Category Archives: Ministry

Loaves and Fishes Moments

If you have ever been responsible for a meal, and worried that you have enough food to meet the needs of your guests, you’ve found yourself in a “loaves and fishes” moment. This phrase is sometimes used when discussing how best to “stretch” resources, or accommodate the several guests who show up but failed to sign up!

It comes, of course, from Jesus’ miraculous feeding of the 5,000, a narrative found in Matthew 14:13-21. This will be our Scripture focus this coming Sunday at First Baptist – Columbus, as we continue our journey in Matthew.

So, what is the story about? Is it simply another “sign” of Jesus’ authority and divinity? Is is a story about compassion? About abundance in the face of scarcity? Is it a challenge Jesus presents his disciples (including us) to test their faith? Is it some of the above? All of the above?

How might the story anticipate the Last Supper? What are we to make of the 12 baskets that are left over? So many questions . . . . . so much to think about. You are invited to join me in preparation for our time with this text on Sunday as we consider what goes into a “loaves and fishes moment”.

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A Rule of Life

Several years back I participated in a continuing education effort that introduced me to the idea of a rule of life. I did some reading around the origin of rules among the Early Church Fathers. I also joined a clergy group in visiting a Benedictine monastery where we learned more, first hand, about the Rule of St. Benedict. As a dyed in the wool Protestant – Baptist at that – these were new discoveries for me. But I found I was drawn to learn more.

St. Augustine is reported to have been among the first to develop and write out his rule for those whom he mentored and guided in the faith. St. Benedict developed what has become the most known of the monastic order rules. My copy of The Rule of St. Benedict in English is 96 pages long. It covers such things as praying the hours, guidelines for brothers living in communal quarters, and very practical things such as “restraint of speech”, “humility” and “hospitality”.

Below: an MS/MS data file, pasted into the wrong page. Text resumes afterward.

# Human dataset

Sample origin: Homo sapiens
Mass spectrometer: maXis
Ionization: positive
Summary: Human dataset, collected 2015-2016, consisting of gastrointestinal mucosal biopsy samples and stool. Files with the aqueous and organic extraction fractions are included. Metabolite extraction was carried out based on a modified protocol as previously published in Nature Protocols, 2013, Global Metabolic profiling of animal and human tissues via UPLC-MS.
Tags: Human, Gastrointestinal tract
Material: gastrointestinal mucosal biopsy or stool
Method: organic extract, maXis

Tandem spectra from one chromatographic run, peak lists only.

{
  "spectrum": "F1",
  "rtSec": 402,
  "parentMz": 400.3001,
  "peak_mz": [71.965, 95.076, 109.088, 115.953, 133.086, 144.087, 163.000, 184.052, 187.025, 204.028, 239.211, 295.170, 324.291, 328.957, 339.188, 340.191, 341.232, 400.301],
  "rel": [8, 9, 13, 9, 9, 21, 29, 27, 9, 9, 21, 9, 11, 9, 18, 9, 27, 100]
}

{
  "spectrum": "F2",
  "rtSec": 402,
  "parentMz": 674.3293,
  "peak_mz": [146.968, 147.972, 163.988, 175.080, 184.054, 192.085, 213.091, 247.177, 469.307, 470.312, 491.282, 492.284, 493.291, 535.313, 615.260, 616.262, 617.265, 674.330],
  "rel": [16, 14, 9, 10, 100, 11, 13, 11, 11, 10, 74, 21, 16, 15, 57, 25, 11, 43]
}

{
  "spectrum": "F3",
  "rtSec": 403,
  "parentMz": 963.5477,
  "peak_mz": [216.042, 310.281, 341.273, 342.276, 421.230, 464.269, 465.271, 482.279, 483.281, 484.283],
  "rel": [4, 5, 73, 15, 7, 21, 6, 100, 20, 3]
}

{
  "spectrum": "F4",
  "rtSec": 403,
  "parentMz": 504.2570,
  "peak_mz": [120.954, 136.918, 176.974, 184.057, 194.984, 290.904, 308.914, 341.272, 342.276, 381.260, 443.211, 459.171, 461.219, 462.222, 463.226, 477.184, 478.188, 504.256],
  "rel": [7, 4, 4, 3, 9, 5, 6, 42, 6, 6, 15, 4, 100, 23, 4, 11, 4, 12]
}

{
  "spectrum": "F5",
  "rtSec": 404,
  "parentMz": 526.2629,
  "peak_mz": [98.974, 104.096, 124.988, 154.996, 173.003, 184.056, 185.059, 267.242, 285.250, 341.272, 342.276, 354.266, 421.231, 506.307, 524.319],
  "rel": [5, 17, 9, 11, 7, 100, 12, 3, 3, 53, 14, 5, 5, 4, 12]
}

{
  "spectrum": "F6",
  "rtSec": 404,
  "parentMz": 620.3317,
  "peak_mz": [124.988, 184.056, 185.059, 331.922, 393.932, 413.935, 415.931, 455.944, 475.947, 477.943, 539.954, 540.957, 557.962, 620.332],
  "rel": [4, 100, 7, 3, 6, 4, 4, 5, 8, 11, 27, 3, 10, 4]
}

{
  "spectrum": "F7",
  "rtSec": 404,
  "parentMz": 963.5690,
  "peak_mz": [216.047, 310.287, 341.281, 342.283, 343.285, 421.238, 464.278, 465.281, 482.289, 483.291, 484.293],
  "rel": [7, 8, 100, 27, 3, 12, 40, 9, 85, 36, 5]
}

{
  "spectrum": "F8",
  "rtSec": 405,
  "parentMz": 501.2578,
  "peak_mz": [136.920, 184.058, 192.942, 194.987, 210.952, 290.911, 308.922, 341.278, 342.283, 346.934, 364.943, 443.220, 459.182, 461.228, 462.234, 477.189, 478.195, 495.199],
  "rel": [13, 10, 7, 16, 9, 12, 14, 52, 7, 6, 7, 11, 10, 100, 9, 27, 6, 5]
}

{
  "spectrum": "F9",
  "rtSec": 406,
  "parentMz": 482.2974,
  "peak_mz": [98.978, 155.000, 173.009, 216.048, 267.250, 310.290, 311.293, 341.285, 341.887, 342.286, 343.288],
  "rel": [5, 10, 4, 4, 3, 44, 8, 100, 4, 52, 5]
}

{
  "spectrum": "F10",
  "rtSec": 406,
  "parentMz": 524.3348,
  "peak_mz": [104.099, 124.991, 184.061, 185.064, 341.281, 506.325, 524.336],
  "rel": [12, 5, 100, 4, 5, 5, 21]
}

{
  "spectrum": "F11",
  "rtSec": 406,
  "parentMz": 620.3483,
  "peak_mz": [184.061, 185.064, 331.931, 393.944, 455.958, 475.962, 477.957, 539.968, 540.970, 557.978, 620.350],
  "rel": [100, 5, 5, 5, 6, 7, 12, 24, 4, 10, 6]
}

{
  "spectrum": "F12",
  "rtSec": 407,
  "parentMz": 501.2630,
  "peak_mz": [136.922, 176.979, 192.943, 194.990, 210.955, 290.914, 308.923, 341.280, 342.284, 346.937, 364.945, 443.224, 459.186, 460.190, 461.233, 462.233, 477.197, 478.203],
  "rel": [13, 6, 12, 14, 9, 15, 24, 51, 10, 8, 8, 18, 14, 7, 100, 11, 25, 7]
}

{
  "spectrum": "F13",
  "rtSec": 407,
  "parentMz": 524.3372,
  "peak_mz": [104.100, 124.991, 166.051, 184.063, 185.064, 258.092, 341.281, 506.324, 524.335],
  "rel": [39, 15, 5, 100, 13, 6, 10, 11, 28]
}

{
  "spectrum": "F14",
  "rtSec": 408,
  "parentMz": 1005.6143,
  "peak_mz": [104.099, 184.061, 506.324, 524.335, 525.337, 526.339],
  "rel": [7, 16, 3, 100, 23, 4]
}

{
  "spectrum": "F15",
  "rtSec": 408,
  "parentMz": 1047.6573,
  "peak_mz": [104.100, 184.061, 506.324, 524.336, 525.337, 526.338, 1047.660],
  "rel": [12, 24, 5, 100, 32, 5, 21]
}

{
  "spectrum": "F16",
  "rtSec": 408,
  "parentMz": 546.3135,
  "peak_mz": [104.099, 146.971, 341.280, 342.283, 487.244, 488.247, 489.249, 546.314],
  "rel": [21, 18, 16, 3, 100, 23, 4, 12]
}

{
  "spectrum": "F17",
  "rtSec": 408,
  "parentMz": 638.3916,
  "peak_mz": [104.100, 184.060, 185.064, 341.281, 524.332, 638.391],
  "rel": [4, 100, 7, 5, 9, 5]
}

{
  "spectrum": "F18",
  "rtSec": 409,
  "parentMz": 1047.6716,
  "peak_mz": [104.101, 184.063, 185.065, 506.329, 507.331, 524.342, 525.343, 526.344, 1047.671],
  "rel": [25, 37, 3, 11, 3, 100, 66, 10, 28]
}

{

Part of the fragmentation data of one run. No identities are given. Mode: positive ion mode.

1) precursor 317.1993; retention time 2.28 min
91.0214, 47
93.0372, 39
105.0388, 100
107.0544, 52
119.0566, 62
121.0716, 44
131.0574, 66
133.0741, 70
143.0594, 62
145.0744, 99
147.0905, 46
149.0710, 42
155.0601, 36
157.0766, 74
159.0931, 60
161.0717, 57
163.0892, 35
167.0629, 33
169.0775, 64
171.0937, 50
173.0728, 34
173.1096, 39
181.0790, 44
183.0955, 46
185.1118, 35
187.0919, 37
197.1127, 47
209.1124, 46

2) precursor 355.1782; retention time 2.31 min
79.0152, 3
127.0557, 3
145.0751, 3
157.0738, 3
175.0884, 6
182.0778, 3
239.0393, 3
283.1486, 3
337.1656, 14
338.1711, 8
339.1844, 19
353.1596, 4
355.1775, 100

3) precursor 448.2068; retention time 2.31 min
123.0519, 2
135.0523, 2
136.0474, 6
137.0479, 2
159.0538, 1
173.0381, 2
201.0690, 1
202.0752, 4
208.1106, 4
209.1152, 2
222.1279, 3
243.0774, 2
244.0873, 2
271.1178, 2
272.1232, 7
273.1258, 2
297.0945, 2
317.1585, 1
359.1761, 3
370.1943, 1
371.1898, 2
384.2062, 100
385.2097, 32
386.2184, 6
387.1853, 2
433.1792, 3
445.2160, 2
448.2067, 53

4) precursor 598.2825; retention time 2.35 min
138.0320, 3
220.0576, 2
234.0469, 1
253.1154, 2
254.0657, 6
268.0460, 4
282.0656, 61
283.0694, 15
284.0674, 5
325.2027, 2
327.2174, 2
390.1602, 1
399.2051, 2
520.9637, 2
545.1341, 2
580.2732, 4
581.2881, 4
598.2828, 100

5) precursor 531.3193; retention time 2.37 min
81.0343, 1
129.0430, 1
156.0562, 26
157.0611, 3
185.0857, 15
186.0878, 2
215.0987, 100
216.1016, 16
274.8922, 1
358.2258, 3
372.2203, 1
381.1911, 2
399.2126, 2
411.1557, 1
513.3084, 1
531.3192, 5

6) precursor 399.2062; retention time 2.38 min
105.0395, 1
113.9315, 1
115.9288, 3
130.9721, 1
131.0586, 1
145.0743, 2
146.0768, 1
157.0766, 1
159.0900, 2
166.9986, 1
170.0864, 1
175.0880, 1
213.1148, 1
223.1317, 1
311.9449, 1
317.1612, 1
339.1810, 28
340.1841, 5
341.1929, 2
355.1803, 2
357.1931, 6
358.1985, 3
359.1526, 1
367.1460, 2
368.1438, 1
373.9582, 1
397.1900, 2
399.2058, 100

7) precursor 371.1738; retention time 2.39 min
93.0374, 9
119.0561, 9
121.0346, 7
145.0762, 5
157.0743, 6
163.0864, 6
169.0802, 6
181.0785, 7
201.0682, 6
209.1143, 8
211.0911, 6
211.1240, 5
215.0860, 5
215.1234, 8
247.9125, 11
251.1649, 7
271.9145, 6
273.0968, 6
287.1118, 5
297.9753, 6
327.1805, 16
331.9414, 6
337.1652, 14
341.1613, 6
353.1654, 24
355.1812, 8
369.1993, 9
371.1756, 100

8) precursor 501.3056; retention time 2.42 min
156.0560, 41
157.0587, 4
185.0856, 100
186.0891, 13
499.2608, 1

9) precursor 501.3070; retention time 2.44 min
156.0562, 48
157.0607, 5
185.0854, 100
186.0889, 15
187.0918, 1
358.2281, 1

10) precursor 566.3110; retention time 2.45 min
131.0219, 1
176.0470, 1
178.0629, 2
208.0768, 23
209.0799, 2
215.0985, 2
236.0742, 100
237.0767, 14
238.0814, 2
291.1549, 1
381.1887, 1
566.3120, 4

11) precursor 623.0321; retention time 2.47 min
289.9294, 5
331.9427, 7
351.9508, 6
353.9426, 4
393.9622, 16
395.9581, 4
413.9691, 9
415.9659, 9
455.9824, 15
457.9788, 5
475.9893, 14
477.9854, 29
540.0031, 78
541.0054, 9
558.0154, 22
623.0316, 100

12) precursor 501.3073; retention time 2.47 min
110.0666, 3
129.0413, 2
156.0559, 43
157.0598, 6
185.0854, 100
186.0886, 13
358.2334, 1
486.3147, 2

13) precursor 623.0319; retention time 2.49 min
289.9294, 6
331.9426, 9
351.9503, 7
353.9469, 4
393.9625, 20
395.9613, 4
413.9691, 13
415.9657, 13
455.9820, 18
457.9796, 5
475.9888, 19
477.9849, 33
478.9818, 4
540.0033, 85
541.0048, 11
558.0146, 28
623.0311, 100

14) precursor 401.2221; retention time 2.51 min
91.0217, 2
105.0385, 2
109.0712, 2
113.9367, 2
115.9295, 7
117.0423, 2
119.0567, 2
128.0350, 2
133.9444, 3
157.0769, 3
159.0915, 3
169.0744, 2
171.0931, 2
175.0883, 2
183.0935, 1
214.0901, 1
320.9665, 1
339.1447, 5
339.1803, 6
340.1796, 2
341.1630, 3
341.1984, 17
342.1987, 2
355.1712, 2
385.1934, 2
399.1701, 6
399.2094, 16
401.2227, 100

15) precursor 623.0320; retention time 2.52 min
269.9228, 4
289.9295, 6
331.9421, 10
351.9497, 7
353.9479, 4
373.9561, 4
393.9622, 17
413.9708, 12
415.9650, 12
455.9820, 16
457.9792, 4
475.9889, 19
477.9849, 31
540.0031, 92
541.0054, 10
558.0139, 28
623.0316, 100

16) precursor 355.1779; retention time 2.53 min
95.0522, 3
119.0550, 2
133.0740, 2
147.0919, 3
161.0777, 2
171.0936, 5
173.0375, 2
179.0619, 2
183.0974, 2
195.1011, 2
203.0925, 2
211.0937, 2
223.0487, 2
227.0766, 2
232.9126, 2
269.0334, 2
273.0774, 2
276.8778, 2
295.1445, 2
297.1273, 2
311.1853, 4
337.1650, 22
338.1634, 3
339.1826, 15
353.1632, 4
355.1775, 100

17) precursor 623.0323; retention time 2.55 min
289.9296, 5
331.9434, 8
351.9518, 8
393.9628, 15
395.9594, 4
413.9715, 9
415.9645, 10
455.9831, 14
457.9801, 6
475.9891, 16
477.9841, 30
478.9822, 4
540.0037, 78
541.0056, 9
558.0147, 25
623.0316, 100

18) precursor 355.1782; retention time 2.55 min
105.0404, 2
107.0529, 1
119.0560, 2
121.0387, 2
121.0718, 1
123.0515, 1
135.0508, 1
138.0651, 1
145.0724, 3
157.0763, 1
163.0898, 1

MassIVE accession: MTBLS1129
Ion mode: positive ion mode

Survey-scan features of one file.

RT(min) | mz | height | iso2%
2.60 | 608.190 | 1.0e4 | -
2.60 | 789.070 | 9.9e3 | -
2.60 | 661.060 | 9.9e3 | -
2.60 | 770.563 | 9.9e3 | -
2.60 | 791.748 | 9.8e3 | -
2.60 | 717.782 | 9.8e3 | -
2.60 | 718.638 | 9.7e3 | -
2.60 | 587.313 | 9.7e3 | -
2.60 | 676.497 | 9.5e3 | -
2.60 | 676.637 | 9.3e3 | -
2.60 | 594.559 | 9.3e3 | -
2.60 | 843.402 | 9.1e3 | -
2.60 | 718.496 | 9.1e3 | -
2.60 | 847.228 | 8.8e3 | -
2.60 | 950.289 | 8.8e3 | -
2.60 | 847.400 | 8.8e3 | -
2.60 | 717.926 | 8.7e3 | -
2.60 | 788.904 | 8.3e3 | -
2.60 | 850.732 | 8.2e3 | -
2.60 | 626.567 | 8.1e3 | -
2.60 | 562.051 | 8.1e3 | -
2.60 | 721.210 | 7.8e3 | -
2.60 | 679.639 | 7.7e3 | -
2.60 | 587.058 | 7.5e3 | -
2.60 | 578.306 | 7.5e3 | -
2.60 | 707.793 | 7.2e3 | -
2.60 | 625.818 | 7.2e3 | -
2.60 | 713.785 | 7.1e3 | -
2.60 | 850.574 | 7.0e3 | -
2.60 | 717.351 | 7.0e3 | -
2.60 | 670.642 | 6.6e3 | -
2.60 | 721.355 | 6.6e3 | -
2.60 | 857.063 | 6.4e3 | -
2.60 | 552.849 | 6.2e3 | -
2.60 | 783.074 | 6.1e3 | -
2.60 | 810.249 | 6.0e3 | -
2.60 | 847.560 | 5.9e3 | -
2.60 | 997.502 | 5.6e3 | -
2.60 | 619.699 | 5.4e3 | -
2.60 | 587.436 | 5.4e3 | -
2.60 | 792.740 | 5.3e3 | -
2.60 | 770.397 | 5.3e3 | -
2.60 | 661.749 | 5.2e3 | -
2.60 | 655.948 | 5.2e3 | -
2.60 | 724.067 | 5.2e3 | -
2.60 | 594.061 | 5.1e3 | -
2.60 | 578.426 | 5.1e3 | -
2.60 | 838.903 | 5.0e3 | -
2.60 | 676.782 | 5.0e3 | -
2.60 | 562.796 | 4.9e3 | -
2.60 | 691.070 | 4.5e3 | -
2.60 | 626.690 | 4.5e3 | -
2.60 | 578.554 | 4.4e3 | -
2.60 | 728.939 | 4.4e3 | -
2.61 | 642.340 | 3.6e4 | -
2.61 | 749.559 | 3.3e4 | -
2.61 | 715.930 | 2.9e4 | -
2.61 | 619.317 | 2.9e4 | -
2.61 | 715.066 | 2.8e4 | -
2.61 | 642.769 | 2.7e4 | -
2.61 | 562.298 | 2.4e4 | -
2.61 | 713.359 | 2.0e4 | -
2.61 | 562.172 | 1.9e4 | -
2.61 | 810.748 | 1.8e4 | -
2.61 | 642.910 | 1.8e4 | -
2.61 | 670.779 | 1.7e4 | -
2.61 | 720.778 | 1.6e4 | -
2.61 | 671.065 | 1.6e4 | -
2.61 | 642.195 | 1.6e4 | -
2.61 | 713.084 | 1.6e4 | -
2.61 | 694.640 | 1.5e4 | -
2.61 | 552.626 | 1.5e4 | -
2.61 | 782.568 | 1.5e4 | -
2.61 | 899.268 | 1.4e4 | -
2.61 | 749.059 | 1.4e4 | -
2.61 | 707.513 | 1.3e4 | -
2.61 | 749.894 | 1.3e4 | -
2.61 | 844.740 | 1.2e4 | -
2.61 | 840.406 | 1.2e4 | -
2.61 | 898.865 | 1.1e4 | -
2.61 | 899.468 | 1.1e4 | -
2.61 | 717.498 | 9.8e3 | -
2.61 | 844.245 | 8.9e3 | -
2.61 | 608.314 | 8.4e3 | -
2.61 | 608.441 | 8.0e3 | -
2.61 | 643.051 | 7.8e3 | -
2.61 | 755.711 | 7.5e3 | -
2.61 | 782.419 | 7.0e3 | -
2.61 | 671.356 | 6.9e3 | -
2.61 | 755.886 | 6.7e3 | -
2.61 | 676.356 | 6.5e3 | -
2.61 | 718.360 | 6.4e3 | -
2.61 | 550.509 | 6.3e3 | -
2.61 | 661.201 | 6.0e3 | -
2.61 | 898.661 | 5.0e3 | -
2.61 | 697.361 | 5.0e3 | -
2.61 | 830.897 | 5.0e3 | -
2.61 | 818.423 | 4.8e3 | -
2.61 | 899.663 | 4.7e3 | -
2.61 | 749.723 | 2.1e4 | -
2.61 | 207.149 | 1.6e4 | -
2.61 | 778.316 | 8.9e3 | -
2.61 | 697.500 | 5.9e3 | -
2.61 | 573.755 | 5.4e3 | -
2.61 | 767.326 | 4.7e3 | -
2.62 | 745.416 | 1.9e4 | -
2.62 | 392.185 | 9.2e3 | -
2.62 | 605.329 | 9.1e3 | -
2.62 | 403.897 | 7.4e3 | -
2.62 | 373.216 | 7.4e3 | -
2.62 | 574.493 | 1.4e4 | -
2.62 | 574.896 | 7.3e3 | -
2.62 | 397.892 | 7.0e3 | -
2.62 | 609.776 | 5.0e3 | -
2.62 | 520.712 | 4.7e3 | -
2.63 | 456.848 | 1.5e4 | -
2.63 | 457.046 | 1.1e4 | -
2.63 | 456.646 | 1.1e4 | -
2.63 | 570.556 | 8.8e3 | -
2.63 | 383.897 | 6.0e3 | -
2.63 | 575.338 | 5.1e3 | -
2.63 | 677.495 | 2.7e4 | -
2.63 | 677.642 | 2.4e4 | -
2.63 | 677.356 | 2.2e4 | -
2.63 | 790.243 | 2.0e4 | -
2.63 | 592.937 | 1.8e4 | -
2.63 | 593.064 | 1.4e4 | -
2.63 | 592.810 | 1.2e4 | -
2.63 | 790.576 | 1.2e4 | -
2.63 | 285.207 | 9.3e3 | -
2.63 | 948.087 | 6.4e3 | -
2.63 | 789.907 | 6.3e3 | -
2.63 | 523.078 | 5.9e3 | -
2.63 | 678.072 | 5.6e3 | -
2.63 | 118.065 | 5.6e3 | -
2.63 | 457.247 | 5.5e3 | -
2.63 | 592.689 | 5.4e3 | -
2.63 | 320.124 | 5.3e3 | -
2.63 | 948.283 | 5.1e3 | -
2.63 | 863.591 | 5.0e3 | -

The idea of following a rule of life, that is a prescribed routine or set of guidelines by which you live; while it sounds restrictive, may actually bring freedom to one’s faith experience. By definition a “rule” is simply a voluntary means be which we, under God, take responsibility for our (spiritual) lives. I put spiritual in parenthesis because I’m not sure we should delineate that part of our life from the rest. Bottom line, a rule can bring order to your life and help you stay centered in Christ. It’s very structure can free you from the chaos and wanderings of an undisciplined life.

After the visit to the monastery and some further reading, I set out to write my own daily rule. In it I prescribed for myself a daily routine of spiritual practice, work, exercise and play, as well as family time and reading. It was an interesting experiment that helped me think about how a focused approach to daily life could organize one’s faith development. I’m not sure how long I stuck with that rule, but it was for a season.

Today, my rule of life is much more free flowing, though some of those very practices mentioned above are still part of the flow. Having anchors or routines in your life that call you to prayer, remind you to read, or bring you into faith community is healthy and helpful.

This Sunday I’ll be preaching on the rule of life that Jesus gives us Matthew 7:12:  In everything do to others as you would have them do to you. (NRSV) His rule is much easier to remember than the one I wrote, or the one the Benedictines live by. If only we all took it to heart, what a more organized, thoughtful and free world we would live in.

What is your rule of life?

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What do you treasure?

In Matthew 6:21 Jesus says, “Where your treasure is, there your heart will be also.” So, what do you treasure? We all treasure something. Most of us more than just one thing. From the youngest to the oldest among us, our treasures are revealed in the spaces we occupy and the way we utilize our resources – that is, how we spend our time and money.

It’s been said that “life organizes itself around the heart”. This is to say we give priority in both our emotions and will (the heart was long believed to be the center of one’s will) to those things that concern our hearts. Treasure and heart often occupy the same real estate. So, I’ll ask again, “what do you treasure?”

This verse of scripture is part of a passage that contains Jesus’ teaching on prayer ( see Matthew 6:9-13). In my study of the text this week I’ve made a connection between Jesus’ statement on treasure and the prayer he taught his disciples. We might think of this prayer as a coaching guide toward learning to treasure the things of God’s kingdom. In other words, prayer in the example of this model prayer, will help us organize our hearts around the priorities of the kingdom of the heaven.